Teacher to Parent - Achieving excellent educational report card status

Jody Stallings headshot


Q: I understand you teach at Moultrie Middle School, which was recently ranked as the No. 1 neighborhood middle school in the state and No. 2 out of all 330 middle schools, second to only one magnet school that picks its own students. How did your school do it?

The credit goes to our wonderful faculty, great administrators, supportive parents and hard-working students.

But such rankings are ephemeral. Next year we might be further down the list. What is most important is sustained excellence. Being No. 1 or No. 2 for the year feels good for a minute, but what matters more is being a highly effective school year in and year out, which is what Moultrie has been since even before I attended it in the 1980s. How is that accomplished? A number of things contribute to the overall culture. I’ll highlight a few that might differ from other schools:

  • A safe and orderly environment
  • The students at Moultrie are taught the rules and are expected to comply. Teachers and principals have high expectations for student behavior and do not let smaller problems slip through the cracks to evolve into big problems. Students are given consequences for bad behavior, including ISS (in-school suspension) and suspension when it is warranted. When students do what’s right, they can earn privileges. All this is critical to maintaining an atmosphere where learning is the focus.
  • Academic independence
  • Teachers at Moultrie are not forced to use new, trendy programs, change their curriculum every two years or use experimental methods. Teachers are given the autonomy to use the strategies that work best for them and their students.
  • Parental support
  • There are always exceptions, but the vast majority of parents support the school’s decisions, get their kids to school on time and make them behave and do their homework.
  • High teacher morale
  • We have a PTA that keeps us appreciated and well-fed. We have principals that support teachers’ educational decisions, even when faced with irrational parents. Our staff truly cares for each other like a second family.
  • Proper student placement
  • Students are scheduled for courses based on a comprehensive rubric, ensuring that they aren’t placed in classes that are too hard or too easy and that the curriculum isn’t watered down to accommodate students who are improperly placed.
  • Limited digital use
  • Students are not given their own digital devices. Instead, teachers permit students access to screens only for targeted assignments. Many (like yours truly) barely use them at all.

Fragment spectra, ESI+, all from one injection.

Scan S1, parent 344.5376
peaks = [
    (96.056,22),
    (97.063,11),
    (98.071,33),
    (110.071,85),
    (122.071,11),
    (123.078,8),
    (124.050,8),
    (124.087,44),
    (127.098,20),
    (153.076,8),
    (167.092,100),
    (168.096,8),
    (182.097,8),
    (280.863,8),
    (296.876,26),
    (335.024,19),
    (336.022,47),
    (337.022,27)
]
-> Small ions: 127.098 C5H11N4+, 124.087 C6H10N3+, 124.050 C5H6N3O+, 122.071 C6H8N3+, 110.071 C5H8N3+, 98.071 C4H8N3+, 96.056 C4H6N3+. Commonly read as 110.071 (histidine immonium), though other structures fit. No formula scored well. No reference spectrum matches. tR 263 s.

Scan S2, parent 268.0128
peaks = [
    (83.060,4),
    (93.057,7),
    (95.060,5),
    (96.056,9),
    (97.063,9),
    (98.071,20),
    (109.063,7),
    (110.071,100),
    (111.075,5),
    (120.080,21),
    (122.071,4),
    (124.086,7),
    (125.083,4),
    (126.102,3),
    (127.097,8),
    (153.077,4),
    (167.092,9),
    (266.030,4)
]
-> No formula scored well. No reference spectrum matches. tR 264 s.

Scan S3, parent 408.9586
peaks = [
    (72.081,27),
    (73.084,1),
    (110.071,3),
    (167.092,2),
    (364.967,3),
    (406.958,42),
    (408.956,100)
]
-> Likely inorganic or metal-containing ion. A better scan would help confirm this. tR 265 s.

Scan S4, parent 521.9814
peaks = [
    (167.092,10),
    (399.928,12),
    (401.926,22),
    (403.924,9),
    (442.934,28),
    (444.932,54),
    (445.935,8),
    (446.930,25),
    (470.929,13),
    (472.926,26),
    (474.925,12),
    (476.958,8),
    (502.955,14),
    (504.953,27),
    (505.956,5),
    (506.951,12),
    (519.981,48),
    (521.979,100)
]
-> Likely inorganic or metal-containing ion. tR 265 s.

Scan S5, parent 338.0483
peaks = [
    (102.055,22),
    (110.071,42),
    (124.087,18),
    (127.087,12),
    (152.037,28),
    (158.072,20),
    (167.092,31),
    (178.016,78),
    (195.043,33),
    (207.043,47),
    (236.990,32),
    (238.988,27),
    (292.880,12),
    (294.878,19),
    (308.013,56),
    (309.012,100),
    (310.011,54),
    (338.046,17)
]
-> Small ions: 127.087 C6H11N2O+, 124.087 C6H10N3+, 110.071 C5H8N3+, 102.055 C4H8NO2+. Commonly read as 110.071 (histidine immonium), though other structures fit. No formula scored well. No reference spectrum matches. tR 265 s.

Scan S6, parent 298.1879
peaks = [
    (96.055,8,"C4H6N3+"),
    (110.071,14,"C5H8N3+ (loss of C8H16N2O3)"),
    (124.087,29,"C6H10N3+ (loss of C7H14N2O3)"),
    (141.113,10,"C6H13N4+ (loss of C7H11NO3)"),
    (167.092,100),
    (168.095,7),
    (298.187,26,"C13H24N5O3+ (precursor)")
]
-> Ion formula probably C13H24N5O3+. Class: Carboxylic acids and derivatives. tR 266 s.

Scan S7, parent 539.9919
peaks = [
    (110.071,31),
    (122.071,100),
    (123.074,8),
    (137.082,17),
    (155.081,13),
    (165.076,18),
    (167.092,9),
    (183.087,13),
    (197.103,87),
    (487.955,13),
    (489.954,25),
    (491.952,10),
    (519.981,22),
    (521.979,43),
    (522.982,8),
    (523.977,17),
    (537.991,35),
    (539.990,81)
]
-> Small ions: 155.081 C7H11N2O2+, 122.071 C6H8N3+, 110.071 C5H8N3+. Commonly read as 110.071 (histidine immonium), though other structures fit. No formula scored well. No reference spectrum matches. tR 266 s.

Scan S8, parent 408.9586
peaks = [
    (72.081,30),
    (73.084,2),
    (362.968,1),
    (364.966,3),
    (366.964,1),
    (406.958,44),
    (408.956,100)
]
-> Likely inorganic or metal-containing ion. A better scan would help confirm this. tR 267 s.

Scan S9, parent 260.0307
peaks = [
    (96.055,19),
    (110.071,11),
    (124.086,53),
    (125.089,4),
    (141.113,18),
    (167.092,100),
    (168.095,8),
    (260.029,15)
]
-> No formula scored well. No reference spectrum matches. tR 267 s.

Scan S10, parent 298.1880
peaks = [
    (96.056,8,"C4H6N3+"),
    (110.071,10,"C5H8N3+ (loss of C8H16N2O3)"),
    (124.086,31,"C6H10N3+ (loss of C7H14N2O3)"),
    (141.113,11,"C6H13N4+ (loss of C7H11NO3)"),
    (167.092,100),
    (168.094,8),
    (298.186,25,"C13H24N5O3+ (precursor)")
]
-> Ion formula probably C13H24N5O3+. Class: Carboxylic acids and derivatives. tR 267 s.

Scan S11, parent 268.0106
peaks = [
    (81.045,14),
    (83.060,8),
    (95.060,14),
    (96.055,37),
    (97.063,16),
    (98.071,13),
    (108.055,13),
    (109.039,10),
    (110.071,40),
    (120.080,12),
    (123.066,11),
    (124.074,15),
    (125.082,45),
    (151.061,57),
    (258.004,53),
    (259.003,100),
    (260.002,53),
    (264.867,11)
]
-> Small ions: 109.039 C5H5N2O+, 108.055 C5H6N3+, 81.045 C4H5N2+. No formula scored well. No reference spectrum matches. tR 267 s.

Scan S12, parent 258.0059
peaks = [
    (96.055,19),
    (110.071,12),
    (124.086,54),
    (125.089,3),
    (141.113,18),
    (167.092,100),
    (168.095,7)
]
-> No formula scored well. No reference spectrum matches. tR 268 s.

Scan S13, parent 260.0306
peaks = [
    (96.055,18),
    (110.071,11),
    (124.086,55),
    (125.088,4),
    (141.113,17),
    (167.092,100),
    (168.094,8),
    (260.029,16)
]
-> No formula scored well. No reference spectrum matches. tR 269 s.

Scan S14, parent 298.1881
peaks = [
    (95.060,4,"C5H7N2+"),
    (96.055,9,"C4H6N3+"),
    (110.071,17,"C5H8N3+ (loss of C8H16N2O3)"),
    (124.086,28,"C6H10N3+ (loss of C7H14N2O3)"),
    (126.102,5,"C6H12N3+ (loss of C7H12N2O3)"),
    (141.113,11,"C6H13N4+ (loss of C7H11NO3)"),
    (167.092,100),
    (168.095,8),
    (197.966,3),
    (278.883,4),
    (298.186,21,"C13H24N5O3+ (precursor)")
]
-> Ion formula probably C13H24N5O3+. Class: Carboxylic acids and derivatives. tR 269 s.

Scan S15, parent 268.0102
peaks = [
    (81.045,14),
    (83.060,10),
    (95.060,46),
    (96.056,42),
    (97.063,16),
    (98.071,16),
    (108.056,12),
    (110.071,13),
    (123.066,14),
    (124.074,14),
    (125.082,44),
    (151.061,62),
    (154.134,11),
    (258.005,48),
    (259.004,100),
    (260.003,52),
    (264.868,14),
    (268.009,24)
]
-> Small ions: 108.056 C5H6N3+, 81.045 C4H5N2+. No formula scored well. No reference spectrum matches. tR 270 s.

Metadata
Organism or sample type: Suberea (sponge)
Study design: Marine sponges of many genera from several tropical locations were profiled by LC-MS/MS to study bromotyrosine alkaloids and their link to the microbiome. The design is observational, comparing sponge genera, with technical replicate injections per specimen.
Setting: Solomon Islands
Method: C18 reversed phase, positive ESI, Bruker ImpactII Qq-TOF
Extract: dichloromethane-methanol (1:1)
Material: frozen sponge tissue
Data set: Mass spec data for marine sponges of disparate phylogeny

• Teacher input
  • Moultrie has a vibrant faculty leadership team where teachers work together with principals to solve problems and make improvements, both big and small. Teacher voices aren’t just tolerated, they are actively solicited.
  • Uniforms
  • The kids at Moultrie put on the blue and white every day and when they do, they know they are coming to school to learn.
  • Distractions are discouraged
  • Cell phones aren’t allowed: students must place their electronic distractions off and away during school hours. Instructional coaches aren’t permitted to hector and harass teachers like they do at many schools, but serve instead as resources. A behavior room takes on students who disrupt class.
  • Tradition
  • Moultrie has a healthy veneration for its history (it has been a middle school since 1973 and was a high school long before that). Eschewing the “new, now, next” mentality that pervades education today is key to our sustained success.
  • Recess
  • Moultrie gives its kids the opportunity to still be kids. They work very hard, but we also let them play hard. Like adults, kids need an unstructured break during the day to rejuvenate.
  • Work is mandatory
  • Students who fail tests are often made to redo their work. Likewise, students who don’t turn in their assignments are sent to detention during recess to complete them. None of this is done to earn back points, which would only breed laziness, but for the more important tasks of learning what was missed and building a stronger work ethic.
  • Sensible scheduling
  • Moultrie rarely alters the schedule for assemblies, clubs, or a/b days, allowing students to get into a routine. But one change we do make is that every semester we swap morning classes with afternoon classes, because everyone knows that last period is not always the most opportune time for the toughest subjects. This gives every student a chance to have his or her most challenging classes during a more optimal period.

If I had to articulate the success of Moultrie in one word, it would be ‘focus.’ When schools allow themselves to drift from a laser focus on teaching students the basics, their success rates drift, too. But when every school decision is made with the student’s academic advancement in mind, the way forward leads to greater success and the trail left behind is a rich tradition of excellence.

Jody Stallings has been an award-winning teacher in Charleston since 1992 and is director of the Charleston Teacher Alliance. He is the recipient of the 2018 first place award in column writing from the South Carolina Press Association. To submit a question or receive notification of new columns, email him at JodyLStallings@gmail.com. Follow Teacher to Parent on Facebook at facebook.com/teachertoparent and on Twitter @stallings_jody.

Get up-to-the-minute news sent straight to your device.


Breaking News

Free Times Breaking News